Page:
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Oatmeal-Golden Raisin Bread

As the most common dried fruit used in baking, raisins provide intense bursts of flavor. Dark raisins are made by sun-drying grapes, most commonly seedless Thompson grapes. Golden raisins, also known as sultanas, are made with the same grapes as dark raisins, but instead of sun-dried, the grapes are bleached with sulfur dioxide and then mechanically dried in a dehydrator, which produces a plump result. Store both types of raisins in covered containers at room temperature for up to a month or in the refrigerator for up to 6 months.

Ingredients:

  • 1 1/4 cups all-purpose flour
  • 1 cup quick-cooking rolled oats
  • 2/3 cup golden raisins, or a mixture of golden raisins and dried cherries
  • 3/4 cup firmly packed light brown sugar
  • 1 1/2 tsp. baking powder
  • 1 tsp. baking soda
  • 1/2 tsp. salt
  • 1 1/2 tsp. ground cinnamon
  • 1/2 tsp. freshly grated nutmeg
  • 1/4 tsp. ground allspice
  • 2 eggs, beaten
  • 1/3 cup almond oil or canola oil
  • 3/4 cup unsweetened applesauce
  • 1/2 cup buttermilk
  • 1 to 2 Tbs. firmly packed light brown sugar (optional)

Directions:

Preheat an oven to 350°F. Grease a 9-by-5-inch loaf pan or spray with nonstick cooking spray.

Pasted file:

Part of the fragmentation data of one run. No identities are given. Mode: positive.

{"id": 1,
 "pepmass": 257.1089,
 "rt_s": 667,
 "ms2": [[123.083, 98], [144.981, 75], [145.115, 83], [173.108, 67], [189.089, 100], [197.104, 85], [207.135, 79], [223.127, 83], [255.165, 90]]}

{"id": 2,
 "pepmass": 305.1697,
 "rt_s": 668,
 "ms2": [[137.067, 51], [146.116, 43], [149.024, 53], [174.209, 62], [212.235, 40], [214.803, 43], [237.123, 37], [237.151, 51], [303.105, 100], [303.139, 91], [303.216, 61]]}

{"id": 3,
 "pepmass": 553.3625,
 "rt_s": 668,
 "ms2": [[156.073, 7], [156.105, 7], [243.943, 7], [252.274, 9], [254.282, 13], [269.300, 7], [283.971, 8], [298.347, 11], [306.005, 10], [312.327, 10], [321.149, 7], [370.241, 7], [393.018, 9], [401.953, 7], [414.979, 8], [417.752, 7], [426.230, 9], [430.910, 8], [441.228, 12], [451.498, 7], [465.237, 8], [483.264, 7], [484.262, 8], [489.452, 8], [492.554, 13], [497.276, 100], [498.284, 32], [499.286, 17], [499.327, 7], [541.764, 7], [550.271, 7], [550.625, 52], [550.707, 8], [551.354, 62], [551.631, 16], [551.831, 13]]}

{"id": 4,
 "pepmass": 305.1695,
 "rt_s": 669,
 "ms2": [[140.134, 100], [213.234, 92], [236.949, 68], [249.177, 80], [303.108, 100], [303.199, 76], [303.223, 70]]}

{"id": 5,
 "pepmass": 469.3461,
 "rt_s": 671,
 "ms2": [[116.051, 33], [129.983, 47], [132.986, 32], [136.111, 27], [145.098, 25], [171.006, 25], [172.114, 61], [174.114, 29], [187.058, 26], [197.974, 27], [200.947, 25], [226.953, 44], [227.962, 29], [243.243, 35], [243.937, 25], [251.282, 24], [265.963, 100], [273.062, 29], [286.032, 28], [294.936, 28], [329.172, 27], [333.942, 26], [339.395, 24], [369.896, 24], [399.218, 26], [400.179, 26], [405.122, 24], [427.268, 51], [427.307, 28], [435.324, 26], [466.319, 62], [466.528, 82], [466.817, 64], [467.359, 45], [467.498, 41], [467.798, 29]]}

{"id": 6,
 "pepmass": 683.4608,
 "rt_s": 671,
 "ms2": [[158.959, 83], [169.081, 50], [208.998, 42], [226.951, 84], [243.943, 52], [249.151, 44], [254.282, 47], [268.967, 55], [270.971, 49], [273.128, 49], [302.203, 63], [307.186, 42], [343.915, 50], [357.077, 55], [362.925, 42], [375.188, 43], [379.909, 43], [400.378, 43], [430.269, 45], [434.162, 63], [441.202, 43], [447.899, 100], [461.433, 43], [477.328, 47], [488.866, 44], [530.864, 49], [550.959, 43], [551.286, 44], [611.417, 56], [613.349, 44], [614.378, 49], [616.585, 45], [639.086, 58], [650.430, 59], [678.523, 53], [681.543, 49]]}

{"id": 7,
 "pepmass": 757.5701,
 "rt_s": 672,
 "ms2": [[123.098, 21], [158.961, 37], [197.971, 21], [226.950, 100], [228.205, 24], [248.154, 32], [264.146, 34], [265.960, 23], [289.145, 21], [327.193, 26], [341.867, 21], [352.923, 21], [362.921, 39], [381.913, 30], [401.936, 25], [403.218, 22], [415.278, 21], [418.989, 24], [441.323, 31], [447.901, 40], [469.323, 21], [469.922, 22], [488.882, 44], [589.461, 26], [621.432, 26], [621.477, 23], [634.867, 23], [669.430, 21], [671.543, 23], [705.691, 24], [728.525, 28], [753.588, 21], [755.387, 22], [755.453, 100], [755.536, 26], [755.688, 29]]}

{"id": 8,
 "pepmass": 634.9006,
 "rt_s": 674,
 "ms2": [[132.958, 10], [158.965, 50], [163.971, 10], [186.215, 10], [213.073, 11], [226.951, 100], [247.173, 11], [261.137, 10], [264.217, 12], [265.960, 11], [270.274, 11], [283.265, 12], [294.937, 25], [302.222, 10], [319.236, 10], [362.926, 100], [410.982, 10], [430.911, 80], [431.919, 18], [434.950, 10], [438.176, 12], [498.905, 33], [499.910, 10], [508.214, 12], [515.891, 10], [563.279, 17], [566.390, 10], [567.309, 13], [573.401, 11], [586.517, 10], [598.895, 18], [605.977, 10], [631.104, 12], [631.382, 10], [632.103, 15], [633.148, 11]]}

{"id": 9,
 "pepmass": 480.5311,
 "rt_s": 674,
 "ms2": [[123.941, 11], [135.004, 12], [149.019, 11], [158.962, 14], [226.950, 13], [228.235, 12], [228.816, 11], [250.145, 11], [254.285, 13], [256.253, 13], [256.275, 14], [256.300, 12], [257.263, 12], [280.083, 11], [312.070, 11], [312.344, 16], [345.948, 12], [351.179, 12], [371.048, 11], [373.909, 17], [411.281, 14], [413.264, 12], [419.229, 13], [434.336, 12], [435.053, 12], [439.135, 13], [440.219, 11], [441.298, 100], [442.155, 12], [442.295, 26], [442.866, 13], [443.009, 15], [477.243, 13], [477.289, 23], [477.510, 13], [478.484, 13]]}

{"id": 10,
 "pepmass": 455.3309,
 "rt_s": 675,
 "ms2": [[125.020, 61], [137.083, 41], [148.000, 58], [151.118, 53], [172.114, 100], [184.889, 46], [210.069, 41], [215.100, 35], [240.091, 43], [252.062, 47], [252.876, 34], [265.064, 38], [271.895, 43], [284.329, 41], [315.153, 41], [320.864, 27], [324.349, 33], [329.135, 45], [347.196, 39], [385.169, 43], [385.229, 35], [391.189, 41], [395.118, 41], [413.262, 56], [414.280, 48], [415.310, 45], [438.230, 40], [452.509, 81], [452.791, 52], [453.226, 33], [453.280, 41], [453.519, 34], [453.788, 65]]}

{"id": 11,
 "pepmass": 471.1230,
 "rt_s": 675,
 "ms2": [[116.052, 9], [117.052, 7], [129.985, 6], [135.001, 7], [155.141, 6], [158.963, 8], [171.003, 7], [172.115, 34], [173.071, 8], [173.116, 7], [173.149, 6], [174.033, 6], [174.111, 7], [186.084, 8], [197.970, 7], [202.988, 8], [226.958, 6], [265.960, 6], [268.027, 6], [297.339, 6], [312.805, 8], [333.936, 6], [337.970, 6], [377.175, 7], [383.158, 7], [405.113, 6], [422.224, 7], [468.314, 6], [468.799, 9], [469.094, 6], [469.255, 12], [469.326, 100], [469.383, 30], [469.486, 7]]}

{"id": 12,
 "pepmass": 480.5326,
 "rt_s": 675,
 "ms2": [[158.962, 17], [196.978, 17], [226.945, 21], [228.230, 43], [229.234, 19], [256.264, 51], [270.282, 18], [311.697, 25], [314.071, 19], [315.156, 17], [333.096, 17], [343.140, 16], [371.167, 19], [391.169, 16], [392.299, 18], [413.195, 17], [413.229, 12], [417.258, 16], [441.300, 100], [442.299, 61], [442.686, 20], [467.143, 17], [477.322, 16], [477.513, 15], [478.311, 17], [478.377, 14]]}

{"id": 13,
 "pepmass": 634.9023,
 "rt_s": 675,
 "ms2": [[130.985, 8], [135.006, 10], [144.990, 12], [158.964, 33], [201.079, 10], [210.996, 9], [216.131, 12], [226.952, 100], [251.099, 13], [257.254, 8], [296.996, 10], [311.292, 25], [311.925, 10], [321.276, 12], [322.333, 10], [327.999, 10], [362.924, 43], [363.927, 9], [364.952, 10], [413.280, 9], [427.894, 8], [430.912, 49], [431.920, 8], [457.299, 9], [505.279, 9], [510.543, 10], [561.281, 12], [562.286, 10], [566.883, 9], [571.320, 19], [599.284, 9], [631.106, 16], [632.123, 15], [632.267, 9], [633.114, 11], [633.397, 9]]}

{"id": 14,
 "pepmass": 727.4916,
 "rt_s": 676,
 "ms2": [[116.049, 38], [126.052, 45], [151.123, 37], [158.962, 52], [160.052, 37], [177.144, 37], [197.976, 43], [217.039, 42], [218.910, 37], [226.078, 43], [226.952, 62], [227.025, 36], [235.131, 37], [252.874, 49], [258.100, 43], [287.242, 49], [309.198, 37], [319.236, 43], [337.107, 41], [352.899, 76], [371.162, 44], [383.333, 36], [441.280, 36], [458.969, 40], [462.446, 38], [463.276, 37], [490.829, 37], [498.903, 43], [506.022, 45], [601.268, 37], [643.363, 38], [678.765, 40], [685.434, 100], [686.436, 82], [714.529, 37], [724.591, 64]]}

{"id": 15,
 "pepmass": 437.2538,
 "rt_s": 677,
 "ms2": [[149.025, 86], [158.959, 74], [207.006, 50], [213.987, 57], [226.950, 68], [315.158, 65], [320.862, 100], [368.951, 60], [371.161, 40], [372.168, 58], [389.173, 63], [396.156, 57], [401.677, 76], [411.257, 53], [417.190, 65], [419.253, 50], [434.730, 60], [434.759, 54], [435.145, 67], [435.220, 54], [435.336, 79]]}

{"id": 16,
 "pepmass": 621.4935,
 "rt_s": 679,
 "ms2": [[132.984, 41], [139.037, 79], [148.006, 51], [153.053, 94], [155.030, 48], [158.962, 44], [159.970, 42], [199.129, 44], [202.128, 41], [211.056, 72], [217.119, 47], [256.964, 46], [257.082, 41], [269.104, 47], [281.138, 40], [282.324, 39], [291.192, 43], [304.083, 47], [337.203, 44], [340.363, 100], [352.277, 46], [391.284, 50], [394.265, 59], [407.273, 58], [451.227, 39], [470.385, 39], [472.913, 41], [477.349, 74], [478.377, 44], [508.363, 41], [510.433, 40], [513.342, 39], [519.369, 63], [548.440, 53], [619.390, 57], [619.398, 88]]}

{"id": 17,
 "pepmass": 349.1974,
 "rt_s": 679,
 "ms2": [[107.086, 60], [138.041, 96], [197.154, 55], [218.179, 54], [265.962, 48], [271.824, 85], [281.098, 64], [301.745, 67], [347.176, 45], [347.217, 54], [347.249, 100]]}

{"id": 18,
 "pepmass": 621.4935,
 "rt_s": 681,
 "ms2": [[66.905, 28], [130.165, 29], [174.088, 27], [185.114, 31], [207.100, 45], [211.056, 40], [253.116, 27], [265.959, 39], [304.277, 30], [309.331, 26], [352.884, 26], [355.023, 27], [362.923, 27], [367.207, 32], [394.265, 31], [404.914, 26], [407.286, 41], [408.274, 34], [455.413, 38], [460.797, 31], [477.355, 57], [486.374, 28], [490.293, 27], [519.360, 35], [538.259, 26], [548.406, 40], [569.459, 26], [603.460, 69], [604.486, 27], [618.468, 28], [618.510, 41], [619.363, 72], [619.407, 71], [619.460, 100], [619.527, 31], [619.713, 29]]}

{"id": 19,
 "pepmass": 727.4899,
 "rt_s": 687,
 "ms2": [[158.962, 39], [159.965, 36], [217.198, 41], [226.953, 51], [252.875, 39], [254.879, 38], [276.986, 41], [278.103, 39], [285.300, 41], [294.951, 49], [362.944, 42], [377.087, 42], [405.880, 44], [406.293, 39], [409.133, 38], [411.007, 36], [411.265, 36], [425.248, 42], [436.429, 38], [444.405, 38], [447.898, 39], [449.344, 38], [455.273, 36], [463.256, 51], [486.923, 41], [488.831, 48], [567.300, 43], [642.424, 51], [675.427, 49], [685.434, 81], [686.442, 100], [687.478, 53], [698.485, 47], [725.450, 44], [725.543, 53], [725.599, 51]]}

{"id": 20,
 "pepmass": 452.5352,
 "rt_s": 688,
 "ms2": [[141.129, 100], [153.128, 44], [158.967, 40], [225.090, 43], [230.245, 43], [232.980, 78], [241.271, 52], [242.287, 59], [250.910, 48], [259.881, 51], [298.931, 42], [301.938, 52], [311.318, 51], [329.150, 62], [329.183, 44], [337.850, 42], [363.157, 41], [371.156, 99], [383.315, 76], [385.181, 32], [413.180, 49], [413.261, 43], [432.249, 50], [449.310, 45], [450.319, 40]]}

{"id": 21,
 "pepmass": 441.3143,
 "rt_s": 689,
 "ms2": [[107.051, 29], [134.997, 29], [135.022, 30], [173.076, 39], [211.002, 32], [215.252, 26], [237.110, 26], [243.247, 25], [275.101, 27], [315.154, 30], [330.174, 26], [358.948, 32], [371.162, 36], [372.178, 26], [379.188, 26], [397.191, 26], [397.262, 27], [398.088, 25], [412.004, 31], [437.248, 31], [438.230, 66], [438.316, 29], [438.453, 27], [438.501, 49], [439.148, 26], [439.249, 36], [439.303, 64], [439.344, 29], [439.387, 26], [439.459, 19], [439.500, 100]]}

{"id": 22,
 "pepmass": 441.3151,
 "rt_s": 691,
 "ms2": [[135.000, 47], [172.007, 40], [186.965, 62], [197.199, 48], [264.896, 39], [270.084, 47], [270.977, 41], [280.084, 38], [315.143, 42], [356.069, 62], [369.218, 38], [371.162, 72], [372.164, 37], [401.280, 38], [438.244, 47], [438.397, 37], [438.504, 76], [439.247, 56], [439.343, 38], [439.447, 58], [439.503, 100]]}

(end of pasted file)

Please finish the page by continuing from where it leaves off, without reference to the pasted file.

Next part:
In a bowl, stir together the flour, oats, raisins, the 3/4 cup brown sugar, the baking powder, baking soda, salt, cinnamon, nutmeg and allspice. Make a well in the center and add the eggs, oil, applesauce and buttermilk. Stir until just evenly moistened, 15 to 20 strokes. The batter will be slightly lumpy. Do not overmix.

Pour the batter into the prepared pan and sprinkle the batter evenly with the 1 to 2 Tbs. brown sugar.

Bake until the top is well browned and firm, the edges pull away from the pan sides and a toothpick inserted into the center of the loaf comes out clean, 40 to 50 minutes. Transfer the pan to a wire rack and let cool for 10 minutes, then unmold the loaf onto the rack and let cool completely. Cut into thick slices to serve. Alternatively, wrap the loaf tightly in plastic wrap and refrigerate for at least 8 hours or up to 4 days. The loaf slices best when cold. Makes one 9-by-5-inch loaf.

Adapted from The Williams-Sonoma Baking Book, Edited by Chuck Williams (Oxmoor House, 2009).